Just before GE's Current rang the closing bell at the New York Stock Exchange, Current’s CEO Maryrose Sylvester said her company is “not an equipment provider. We’re an outcome provider.”

On Thursday, some of Current’s early clients spoke about their decision to work with the new energy services company backed by one of the biggest names in the business.

JPMorgan Chase announced after the closing bell that it had chosen Current to do the largest single order for a light-emitting diode (LED) installation because of the company’s staying power. It will install LEDs at about 5,000 branches spanning 25 million square feet.

The move could cut JPMorgan’s lighting costs by more than 50 percent at the branches, but “the energy savings are secondary to greenhouse gas emission reductions,” said Granville Martin, JPMorgan’s managing director of sustainable finance.

GE’s Current combines its commercial and industrial LED lighting,solar energy storage and electric vehicle businesses with the predictive analytics of its industrial internet platform, Predix. Many early customers are starting with lighting but have chosen Current because the company can do so much more.

"For many large energy customers, lighting still seems to be the gateway drug into 'smart' building energy management," said Steve Propper, director of grid edge for GTM Research. "While these one-time savings shouldn't be marginalized, there is much more money on the table for those organizations willing to take risks and explore new value streams, particularly investments in distributed energy resources or breaking into new customer-service offerings altogether."

“The color is good, the Kelvin is good,” Randy Gaines, VP of operations in the Americas for Hilton, said of the quality of LEDs in today’s market. “But I like to do the heavier lifting where it makes sense to do it,” he added, whether that’s a combined-heat-and-power project or a power-purchase agreement for solar.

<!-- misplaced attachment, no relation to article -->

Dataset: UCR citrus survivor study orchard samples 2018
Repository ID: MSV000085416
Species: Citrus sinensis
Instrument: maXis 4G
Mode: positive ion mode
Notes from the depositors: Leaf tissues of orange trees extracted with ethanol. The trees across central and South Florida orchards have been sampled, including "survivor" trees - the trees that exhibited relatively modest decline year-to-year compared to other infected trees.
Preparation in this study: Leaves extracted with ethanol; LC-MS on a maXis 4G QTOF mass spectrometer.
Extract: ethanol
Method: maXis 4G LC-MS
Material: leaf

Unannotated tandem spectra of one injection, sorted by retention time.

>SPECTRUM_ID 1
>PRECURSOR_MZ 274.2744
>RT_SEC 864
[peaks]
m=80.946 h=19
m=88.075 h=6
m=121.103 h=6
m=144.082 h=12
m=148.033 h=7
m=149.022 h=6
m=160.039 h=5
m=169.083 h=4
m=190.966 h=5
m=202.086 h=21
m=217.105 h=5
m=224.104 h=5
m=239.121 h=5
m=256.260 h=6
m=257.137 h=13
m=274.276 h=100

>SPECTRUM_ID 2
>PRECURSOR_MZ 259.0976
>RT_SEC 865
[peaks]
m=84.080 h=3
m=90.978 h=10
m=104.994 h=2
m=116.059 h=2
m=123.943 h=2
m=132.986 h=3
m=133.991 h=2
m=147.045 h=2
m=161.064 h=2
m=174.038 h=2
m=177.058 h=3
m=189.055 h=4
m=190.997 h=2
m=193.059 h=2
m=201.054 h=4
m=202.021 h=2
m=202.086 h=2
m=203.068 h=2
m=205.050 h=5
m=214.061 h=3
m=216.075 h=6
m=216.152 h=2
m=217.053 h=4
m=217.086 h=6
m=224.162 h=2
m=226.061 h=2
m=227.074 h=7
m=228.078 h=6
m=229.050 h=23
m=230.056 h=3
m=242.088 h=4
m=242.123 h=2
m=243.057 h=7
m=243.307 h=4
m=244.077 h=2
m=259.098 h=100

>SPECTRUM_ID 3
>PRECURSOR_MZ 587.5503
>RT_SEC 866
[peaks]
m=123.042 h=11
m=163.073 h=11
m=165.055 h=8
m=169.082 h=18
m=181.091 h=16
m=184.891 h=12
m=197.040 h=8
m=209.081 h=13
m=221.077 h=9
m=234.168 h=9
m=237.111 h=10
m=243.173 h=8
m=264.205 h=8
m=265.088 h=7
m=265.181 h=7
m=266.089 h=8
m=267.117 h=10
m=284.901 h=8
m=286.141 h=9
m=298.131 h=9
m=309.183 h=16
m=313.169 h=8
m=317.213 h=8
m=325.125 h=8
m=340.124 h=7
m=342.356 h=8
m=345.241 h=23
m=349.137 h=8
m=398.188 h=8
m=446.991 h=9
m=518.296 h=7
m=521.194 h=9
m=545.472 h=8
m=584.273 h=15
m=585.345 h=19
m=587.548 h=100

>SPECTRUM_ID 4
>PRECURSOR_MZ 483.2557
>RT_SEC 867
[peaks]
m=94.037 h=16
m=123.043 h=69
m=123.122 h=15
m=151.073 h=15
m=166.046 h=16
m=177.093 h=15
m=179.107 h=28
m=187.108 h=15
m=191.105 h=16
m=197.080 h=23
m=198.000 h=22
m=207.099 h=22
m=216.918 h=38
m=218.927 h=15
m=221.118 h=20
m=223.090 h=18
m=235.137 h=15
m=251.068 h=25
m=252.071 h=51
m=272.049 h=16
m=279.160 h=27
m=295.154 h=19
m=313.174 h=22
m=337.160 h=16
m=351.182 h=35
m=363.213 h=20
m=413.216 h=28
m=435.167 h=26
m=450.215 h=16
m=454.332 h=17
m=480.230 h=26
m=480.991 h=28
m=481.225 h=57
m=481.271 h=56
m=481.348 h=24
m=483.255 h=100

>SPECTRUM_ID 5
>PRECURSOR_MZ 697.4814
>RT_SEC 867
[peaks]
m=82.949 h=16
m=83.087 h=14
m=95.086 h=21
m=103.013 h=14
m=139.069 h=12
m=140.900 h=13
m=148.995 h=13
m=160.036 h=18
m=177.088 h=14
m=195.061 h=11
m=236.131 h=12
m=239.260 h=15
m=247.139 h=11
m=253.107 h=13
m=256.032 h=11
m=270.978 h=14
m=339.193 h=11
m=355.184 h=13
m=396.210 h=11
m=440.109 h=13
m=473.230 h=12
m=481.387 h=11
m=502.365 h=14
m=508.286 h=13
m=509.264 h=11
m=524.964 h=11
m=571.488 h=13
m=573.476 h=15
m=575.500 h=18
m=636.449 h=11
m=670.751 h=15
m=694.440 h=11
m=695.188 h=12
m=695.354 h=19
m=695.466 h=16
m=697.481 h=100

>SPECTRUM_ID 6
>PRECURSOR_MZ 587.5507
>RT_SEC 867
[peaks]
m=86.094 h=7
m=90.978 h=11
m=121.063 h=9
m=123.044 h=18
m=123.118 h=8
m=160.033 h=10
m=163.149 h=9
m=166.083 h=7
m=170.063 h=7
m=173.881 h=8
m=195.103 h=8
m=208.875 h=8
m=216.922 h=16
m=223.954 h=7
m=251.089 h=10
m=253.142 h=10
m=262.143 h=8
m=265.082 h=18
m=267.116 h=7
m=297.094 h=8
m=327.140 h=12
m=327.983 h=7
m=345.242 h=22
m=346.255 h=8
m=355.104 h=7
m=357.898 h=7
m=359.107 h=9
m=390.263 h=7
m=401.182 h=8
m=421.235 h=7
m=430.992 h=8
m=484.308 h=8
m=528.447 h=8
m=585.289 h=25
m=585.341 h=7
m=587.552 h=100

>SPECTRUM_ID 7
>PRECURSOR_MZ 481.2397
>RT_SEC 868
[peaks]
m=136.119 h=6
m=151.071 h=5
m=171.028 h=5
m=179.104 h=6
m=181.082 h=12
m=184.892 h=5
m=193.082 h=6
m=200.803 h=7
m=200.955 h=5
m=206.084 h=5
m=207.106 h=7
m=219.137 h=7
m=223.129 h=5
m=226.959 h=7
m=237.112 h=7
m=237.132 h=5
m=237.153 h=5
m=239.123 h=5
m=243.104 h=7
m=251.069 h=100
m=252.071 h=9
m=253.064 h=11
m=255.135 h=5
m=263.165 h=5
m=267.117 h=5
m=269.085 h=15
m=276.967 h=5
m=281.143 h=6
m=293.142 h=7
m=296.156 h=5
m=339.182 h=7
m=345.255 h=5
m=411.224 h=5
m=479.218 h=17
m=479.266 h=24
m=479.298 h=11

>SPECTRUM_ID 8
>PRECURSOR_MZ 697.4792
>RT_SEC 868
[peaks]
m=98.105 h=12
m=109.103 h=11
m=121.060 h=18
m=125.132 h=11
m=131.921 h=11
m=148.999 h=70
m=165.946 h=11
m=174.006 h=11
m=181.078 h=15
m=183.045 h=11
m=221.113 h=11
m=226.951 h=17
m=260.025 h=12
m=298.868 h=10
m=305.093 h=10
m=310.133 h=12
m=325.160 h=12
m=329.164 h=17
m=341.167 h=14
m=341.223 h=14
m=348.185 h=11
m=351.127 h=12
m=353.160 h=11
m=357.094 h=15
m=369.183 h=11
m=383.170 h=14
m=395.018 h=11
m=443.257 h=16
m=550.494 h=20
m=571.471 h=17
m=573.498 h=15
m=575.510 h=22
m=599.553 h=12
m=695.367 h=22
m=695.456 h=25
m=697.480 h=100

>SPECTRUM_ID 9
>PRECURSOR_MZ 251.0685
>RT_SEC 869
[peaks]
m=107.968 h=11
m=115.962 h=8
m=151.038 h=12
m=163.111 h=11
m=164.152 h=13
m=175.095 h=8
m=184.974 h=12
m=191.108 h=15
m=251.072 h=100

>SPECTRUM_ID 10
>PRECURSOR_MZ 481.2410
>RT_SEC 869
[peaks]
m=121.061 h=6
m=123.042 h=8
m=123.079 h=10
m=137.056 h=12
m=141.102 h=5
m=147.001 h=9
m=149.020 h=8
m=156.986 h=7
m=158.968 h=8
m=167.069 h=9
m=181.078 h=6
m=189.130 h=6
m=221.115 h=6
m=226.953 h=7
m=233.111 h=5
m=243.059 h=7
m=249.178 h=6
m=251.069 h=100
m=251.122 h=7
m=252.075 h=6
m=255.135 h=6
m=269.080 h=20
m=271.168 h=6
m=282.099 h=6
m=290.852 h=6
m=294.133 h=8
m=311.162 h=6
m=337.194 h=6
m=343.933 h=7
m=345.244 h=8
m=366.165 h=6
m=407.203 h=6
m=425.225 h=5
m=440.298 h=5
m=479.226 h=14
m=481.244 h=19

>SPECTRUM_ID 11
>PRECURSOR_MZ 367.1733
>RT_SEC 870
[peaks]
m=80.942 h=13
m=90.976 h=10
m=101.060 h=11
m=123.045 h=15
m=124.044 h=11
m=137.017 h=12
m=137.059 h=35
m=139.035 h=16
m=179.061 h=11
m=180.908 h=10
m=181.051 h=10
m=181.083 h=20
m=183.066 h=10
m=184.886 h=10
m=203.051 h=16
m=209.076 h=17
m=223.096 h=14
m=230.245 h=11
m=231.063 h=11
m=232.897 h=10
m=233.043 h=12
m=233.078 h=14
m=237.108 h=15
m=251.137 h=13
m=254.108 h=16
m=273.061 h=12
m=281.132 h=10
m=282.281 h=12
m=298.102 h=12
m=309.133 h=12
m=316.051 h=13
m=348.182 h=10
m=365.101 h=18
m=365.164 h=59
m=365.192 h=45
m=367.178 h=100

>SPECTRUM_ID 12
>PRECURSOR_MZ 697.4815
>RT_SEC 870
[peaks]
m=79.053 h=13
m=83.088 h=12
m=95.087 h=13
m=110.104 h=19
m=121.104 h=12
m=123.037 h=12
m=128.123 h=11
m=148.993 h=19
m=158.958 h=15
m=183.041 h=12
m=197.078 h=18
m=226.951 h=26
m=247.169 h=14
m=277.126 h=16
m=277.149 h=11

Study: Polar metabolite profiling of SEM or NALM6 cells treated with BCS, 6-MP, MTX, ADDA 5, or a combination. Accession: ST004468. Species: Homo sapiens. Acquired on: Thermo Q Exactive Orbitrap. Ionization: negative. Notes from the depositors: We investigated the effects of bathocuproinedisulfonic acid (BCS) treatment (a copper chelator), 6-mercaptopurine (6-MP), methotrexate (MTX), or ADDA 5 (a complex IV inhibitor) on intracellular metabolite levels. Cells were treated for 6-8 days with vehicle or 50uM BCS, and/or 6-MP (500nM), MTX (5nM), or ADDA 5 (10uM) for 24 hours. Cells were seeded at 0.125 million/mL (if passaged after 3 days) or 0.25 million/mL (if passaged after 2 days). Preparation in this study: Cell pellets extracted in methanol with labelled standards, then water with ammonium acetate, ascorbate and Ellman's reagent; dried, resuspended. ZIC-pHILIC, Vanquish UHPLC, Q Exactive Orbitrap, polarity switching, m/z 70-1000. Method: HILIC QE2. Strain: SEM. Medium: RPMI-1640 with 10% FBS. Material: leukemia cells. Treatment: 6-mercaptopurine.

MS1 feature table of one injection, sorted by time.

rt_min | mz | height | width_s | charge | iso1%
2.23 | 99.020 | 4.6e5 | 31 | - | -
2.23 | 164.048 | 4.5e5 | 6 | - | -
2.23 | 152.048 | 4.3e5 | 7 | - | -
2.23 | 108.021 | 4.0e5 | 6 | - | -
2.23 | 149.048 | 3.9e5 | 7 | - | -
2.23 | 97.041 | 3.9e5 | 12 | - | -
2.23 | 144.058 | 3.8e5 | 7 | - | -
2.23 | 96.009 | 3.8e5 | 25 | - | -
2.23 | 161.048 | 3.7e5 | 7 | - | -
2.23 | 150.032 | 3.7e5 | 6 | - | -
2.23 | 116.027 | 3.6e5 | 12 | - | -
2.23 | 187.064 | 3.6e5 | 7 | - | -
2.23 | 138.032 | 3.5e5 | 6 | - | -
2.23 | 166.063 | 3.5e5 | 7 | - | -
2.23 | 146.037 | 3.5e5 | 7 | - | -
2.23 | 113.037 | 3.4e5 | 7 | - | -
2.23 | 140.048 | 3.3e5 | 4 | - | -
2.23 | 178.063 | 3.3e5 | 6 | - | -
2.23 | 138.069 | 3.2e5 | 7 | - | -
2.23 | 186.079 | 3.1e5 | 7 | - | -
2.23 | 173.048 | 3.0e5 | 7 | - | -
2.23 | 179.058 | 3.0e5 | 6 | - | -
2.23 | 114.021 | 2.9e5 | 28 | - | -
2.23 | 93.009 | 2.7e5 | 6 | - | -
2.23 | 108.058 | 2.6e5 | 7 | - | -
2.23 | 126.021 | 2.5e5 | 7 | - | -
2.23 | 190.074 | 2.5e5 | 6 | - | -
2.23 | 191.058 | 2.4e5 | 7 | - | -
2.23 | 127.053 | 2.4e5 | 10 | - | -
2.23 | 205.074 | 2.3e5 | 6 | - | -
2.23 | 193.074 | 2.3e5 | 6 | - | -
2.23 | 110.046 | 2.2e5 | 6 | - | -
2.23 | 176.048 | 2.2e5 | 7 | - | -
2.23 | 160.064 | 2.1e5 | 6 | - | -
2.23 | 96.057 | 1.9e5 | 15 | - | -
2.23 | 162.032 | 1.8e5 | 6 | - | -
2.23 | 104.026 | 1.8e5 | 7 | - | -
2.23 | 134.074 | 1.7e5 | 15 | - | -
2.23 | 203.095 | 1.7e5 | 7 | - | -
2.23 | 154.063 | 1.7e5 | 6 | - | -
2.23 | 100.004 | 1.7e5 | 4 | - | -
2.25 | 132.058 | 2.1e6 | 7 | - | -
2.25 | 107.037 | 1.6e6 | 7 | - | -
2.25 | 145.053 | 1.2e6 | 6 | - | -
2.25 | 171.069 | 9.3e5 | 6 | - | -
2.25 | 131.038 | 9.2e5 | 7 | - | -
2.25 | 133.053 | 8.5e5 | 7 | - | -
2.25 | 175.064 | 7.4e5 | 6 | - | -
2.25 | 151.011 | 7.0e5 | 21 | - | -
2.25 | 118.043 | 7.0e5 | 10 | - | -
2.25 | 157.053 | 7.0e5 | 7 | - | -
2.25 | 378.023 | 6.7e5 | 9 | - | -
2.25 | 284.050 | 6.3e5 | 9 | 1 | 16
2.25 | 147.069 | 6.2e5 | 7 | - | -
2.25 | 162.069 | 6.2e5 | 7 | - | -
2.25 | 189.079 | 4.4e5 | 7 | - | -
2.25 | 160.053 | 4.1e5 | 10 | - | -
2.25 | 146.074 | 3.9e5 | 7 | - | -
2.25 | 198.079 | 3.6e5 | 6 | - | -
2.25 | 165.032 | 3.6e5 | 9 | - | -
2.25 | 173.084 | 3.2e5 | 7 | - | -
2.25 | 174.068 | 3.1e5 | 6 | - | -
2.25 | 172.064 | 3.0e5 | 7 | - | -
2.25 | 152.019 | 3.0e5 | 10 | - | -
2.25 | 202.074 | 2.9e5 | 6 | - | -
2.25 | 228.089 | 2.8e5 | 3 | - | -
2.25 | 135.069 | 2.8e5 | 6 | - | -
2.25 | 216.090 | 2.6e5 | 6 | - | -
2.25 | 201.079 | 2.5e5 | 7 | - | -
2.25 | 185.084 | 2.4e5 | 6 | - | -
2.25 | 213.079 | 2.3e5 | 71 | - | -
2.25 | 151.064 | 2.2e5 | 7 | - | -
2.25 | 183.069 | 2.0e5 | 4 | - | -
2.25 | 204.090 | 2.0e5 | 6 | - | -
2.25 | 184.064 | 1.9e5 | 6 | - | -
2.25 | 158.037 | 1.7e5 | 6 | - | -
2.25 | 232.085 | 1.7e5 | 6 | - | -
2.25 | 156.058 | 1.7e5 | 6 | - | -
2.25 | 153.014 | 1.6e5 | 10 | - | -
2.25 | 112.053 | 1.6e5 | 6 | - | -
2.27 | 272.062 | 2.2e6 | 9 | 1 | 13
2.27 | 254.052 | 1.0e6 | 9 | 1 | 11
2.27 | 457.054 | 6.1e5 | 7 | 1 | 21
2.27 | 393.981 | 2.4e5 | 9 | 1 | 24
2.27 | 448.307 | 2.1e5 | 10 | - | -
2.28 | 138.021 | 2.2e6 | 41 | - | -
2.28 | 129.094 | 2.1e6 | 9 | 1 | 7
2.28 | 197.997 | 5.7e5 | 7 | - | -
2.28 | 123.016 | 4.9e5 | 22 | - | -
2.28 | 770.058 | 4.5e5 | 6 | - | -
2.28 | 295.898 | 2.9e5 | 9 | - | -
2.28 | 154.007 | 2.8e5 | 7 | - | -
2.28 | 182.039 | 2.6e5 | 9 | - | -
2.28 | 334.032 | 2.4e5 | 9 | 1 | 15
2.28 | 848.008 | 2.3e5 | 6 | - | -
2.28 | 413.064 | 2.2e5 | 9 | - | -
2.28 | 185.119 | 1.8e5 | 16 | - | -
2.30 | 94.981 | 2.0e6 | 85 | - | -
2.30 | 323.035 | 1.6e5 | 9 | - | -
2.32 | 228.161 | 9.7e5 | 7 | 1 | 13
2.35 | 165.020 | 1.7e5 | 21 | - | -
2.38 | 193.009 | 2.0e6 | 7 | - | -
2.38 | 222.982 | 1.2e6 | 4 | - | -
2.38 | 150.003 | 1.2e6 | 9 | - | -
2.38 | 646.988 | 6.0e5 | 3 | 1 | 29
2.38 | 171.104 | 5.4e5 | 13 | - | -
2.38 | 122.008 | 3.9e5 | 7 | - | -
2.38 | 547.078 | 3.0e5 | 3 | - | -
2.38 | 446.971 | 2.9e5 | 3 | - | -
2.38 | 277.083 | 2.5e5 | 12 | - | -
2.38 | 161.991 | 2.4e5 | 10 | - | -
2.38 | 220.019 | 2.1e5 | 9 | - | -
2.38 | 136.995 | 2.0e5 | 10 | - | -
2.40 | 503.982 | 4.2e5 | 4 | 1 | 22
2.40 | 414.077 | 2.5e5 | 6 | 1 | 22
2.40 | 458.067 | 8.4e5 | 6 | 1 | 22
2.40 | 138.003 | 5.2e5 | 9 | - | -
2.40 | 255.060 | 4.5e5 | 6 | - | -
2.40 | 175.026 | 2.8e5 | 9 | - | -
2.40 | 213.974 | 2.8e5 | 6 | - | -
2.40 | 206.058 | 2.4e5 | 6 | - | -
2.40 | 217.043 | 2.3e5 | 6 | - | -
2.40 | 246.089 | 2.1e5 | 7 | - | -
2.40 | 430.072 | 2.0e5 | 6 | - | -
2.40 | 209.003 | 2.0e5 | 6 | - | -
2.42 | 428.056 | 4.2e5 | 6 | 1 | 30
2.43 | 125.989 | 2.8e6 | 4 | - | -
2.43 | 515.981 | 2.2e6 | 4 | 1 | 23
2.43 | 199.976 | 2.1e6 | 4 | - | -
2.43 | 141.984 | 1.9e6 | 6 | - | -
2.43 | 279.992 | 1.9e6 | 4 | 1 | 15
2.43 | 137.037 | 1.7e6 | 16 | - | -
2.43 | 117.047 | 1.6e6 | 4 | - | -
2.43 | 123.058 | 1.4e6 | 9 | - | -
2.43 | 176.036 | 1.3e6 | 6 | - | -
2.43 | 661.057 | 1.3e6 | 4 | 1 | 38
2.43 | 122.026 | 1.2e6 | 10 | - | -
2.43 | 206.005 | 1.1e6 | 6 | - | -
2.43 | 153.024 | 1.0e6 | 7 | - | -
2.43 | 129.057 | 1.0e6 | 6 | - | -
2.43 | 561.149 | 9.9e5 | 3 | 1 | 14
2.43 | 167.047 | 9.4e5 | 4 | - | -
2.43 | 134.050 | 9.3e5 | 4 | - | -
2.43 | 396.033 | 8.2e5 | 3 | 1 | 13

Whether seeking the business of a Fortune 500 company or a municipality, partnerships are increasingly important for LED platforms as LED adoption becomes mainstream, and apps will be layered on top in the future.

"LED commercial usage is anticipated to grow from 28 percent today to 95 percent by 2025, unlocking tremendous value for our customers to reduce energy cost and complexity in commercial enterprises," said Sylvester. 

Cisco and Cree recently announced a partnership to bring Cree’s SmartCast LED lighting platform over Cisco’s digital ceiling framework that operates over Ethernet. Silver Spring Networks also just announced it is developing a networked LED streetlight solution for Philips Lighting that could be the basis of a smart cities infrastructure. Current also announced an agreement with Intel for smart cities proposals.

“We’d be fools not to do it,” Hilton's Gaines said of the switch to LEDs. JPMorgan's Martin agreed that the switch was not only the obvious course of action to maximize energy savings, but also made sense in terms of delivering a better experience in the branches. By conceptualizing LEDs as only one step of the process, companies like JPMorgan Chase and Hilton highlight the bleeding edge of how energy services are evolving.

“What I like about GE is they get the analytics behind it,” Gaines said of Current's approach to using big data to deliver results.

These large global corporations already have seasoned professionals who are thinking about energy use and procurement. “We built visualization into our energy data, but how do we take it to the next level?” asked Brian Weldy, VP of FacilitiGroup Infrastructure at Hospital Corporation of America (HCA), another early client of Current. For his company, it is increasingly about tying together health outcomes and facilities performance, as everything from lighting to temperature can influence health outcomes.

It’s a daunting challenge to implement energy projects that cut across departments, whether in a corporation or a city.  As options for distributed generation, demand-side services and deep efficiency proliferate, corporations like HCA are looking for partners to help them navigate the waters.

“How do you present the right opportunity to the right people at the right time?” Weldy asked of committing to more sophisticated energy projects. “Going all in is a big commitment from a lot of people.” Even with the right and willing partners, it is a challenge companies like Current face in delivering increasingly compelling outcomes -- and not just incremental upgrades like efficient lights. It's a question John Gordon, chief digital officer of Current, mulls openly: "How do we drive energy with a purpose?"